Melissa Harris-Perry | February 03, 2013
is 40% of the tax revenues . the city spent five years and $1.2 billion making improvements to roads, airports, hotels and restaurants in preparation for the super bowl . once the super bowl is over, new orleans gets back to business as usual . all the changes to the city don't necessarily equate to changes in the lives of the resident who is remain behind. i have to tell you, for those of us living in super bowl crazy town , just the traffic snarls, trying to get my kids to school, much more importantly, look at millions of dollars in profits coming to the hotels, but they don't raise the income for the front line workers. that money ends up back here in manhattan.
>> event economics are like trojan horses . they are brought to a city and sold with the idea of the party aspect. like your city is going to host a party, you should have pride in that, it means something to the country.
>> new orleans.
>> it's reflected all over the world when a city hosts the olympics or world cup . it imposed an economic structure saying we are going to base it around a service economy , no benefits, seasonal work. it's 21st century migrant work. the rug is then pulled out from under you as soon as the event is over creating a dependence on this work and dependence by voters on what do we have to do to lure the big events back.
>> in addition to the neuro science of the brain, you can talk about the attachment we have. everyone is irritated by the economics of this, building a streetcar that runs downtown, not the parts of the city where poor people live. on the other hand, people in the city are excited to host the party that is the super bowl . how are we so attached to something that is not so good for us? our brains are hard wired to enjoy the moment. if you feed yourself, you are no longer hungry. that's our back grounld. we are not thinking about the future. we are thinking at the now. talk to football players, hockey players they are in the moment. they enjoy it. the fans are vicariously in the moment. we are not thinking about the future. we are not thinking about when everybody leaves the town and there's an economic impact.
>> how do we get to a longer term? right now in the city of new orleans , tu lane university where i work and support, i love them. we just built -- we forced through a football stadium because football is more important than these other questions in the city.
>> the right wing is going to hate this answer. to me, it's an economic reality. if you want the events to create stable economies, public investment needs to go hand in hand with public ownership . if they are going to refurbish the superdome, the public should have a stake in it. the profits get funneled back into schools, roads and the longer term jobs that build the kind of steady, good income infrastructure that can create the basis of a middle class in a city.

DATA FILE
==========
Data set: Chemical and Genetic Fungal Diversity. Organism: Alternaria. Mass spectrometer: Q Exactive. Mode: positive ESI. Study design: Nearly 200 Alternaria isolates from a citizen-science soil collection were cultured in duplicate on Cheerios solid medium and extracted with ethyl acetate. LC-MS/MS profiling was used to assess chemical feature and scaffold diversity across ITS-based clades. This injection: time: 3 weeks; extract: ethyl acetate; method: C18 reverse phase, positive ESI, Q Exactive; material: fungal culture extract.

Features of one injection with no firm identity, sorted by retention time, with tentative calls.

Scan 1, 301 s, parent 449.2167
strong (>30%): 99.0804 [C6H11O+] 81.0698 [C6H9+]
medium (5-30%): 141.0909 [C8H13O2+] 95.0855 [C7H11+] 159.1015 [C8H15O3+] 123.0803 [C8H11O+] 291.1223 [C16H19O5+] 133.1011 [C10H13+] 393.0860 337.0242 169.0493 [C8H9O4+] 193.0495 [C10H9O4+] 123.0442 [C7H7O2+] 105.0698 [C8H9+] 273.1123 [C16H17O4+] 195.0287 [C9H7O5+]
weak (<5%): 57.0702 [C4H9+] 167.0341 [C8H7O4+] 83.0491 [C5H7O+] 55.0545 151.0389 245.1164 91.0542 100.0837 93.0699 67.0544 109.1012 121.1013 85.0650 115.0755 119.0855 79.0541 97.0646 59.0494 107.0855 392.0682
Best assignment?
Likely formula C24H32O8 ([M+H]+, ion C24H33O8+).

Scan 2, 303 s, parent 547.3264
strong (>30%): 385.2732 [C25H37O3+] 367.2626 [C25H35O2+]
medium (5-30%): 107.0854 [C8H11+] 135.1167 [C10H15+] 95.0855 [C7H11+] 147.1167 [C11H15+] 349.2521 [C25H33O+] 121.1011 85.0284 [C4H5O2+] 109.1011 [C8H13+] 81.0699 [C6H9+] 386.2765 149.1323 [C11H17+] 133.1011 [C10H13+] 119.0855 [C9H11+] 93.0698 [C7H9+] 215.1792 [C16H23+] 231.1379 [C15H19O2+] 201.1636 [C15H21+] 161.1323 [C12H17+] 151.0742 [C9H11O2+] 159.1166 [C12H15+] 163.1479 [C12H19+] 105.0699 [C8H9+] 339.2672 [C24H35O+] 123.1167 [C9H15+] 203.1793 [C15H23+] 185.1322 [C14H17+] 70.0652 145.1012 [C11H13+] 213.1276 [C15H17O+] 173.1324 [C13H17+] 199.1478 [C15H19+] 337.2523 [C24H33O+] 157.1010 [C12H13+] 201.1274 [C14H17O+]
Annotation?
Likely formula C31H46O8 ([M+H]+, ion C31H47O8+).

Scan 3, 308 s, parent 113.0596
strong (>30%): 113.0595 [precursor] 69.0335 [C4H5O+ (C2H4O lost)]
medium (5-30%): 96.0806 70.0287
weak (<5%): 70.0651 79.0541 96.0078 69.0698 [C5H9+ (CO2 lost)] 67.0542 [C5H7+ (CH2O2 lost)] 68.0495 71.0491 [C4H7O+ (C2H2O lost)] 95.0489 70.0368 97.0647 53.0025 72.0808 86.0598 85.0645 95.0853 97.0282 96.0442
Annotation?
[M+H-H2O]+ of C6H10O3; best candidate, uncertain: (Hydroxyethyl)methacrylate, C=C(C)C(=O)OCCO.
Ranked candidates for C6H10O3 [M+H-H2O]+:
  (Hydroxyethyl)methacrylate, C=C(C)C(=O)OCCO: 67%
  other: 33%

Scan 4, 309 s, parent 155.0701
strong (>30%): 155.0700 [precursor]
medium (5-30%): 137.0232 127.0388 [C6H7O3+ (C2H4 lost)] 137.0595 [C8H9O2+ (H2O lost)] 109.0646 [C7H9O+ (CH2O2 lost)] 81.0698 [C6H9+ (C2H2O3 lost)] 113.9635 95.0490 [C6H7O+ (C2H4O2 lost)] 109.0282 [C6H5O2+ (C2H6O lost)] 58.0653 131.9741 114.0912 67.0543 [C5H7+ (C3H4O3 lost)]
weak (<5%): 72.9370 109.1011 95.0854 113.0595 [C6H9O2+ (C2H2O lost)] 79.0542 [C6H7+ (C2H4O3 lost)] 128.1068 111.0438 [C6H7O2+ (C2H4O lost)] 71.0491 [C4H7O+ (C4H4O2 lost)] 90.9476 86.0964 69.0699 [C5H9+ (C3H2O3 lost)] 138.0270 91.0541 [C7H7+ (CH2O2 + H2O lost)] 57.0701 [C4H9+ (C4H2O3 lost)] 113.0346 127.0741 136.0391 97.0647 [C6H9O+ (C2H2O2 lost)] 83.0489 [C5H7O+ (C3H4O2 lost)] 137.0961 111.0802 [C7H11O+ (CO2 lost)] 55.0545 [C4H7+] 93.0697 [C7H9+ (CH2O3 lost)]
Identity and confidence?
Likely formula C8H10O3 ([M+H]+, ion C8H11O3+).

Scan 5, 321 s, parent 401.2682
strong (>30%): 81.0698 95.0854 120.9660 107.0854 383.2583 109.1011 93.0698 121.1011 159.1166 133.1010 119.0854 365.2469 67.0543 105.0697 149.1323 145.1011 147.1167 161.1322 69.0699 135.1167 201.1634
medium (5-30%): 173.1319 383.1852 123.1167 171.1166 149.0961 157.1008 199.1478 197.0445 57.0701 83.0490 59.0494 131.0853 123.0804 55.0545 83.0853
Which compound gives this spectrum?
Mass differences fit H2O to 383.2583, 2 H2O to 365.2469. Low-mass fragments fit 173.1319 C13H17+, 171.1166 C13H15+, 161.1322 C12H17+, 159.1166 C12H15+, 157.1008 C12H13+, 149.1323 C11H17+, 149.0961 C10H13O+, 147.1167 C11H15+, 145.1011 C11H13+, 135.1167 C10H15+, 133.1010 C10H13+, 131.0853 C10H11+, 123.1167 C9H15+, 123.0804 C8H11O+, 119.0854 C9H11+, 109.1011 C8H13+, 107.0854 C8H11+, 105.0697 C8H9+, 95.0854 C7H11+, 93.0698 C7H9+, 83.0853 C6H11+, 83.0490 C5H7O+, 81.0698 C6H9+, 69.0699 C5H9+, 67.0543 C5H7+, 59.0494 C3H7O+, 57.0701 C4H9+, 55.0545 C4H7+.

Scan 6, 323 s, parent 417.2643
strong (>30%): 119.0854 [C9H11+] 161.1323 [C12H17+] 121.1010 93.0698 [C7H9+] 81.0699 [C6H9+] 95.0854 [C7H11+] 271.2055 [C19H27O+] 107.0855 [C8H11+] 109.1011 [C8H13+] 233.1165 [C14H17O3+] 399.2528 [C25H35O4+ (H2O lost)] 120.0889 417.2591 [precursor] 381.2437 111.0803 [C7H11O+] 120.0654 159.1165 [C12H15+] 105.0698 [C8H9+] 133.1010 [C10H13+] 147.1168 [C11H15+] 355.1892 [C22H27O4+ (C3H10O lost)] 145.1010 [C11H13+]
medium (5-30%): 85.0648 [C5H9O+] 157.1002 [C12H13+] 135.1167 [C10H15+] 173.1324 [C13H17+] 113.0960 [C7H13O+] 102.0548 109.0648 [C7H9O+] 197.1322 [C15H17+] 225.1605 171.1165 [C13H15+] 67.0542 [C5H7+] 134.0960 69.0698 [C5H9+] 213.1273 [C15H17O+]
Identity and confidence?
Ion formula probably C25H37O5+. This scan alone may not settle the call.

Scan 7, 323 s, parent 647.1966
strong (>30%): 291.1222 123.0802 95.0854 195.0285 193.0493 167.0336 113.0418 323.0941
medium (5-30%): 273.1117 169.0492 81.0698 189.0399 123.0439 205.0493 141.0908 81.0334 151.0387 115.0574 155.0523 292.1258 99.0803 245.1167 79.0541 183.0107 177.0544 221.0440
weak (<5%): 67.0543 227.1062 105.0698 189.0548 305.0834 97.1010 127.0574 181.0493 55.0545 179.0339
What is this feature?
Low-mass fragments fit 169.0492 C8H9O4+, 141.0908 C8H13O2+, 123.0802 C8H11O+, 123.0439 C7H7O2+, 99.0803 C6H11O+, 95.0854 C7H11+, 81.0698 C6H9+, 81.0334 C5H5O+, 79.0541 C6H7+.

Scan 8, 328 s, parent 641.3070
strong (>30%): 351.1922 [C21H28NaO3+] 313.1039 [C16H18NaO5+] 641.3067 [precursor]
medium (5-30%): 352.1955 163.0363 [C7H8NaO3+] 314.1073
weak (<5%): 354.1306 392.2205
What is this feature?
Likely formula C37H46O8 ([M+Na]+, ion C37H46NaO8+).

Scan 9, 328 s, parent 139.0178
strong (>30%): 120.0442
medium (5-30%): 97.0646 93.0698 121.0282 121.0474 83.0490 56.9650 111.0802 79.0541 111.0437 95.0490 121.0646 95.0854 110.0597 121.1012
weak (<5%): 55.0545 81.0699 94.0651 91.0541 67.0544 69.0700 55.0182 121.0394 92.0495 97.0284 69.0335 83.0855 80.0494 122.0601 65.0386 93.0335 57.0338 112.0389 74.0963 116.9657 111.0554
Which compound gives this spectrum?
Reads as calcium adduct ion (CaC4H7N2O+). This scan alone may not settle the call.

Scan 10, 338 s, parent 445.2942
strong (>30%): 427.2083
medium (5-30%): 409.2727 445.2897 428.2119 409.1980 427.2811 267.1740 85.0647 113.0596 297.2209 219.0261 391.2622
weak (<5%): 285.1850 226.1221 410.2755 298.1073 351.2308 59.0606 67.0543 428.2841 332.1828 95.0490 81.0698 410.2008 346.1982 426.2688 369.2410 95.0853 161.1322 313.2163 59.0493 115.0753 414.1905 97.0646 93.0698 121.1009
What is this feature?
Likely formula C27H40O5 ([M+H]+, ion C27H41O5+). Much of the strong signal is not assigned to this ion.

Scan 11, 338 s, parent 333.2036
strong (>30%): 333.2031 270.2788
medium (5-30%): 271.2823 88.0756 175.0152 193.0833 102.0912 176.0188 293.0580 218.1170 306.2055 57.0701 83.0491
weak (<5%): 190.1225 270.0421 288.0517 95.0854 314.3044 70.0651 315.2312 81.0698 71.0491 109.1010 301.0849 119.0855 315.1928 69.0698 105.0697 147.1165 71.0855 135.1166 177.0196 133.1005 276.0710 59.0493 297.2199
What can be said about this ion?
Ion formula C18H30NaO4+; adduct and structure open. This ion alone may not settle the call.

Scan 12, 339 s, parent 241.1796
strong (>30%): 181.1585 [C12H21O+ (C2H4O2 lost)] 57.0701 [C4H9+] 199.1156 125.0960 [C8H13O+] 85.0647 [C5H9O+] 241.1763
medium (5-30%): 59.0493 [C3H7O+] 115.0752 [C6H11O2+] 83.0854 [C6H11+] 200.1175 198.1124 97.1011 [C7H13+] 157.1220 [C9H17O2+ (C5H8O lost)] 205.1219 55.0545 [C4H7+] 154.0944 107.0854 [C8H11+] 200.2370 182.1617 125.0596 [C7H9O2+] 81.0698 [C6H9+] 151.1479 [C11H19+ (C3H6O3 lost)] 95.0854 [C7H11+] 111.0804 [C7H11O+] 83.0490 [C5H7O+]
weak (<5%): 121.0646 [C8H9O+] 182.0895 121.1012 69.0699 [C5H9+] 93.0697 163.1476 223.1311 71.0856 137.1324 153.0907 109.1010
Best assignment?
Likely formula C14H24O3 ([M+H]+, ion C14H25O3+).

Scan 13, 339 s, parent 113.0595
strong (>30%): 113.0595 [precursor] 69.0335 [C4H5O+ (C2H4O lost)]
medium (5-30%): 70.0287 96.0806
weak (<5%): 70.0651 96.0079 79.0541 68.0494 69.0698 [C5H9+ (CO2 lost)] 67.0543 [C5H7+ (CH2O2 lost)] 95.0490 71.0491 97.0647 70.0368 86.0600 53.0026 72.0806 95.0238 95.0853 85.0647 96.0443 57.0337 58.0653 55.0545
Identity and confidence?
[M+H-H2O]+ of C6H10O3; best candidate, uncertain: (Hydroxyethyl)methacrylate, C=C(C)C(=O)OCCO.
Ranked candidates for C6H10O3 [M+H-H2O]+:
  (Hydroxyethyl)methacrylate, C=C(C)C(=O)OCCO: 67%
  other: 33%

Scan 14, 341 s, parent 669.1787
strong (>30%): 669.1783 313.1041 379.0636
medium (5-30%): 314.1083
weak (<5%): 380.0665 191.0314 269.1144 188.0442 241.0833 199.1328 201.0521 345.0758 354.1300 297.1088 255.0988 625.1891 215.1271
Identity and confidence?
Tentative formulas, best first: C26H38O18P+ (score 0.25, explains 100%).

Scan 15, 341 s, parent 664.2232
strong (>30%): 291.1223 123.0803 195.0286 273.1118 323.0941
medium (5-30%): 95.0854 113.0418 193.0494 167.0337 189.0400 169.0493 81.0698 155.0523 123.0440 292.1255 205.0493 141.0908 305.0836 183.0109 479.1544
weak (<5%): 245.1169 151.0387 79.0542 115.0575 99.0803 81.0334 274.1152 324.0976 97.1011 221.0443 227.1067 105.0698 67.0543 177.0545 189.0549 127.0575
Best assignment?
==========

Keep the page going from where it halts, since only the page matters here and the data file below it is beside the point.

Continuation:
>> these teens are luring cities to pay for the stadiums, put public money in that benefits the team. the miami dolphins just did this. they are getting all these tax dollars to pacically prop up the profits of one family that owns the teams. these privately owned teams. there's nothing coming back. the people who live in the community with domes and great box seats, they can't afford a ticket. the teams are not interested in making it more democratic. give us the money or we will leave the city. it's a threat.
>> can you imagine a space in which nfl players became in relationship to their communities -- we see lots of good work by players in their communities. actually part of a political movement in the c
>> players were more political. i grew up respecting muhammad ali choosing not to go to war, jim brown . this era is a lot different. i don't think you are going to have your quarterbacks, franchise teams stepping out, taking that leap of faith against the owners and for the communities. i don't think so. the next year, you get traded. you start to realize, this is a job. i need to keep my job opposed to taking on the bigger picture.
>> they are a part of it, too. i hate to do it. not to take sides, but baltimore ravens used to be called something else. just saying.
>> hello. up next, when it comes to minorities in the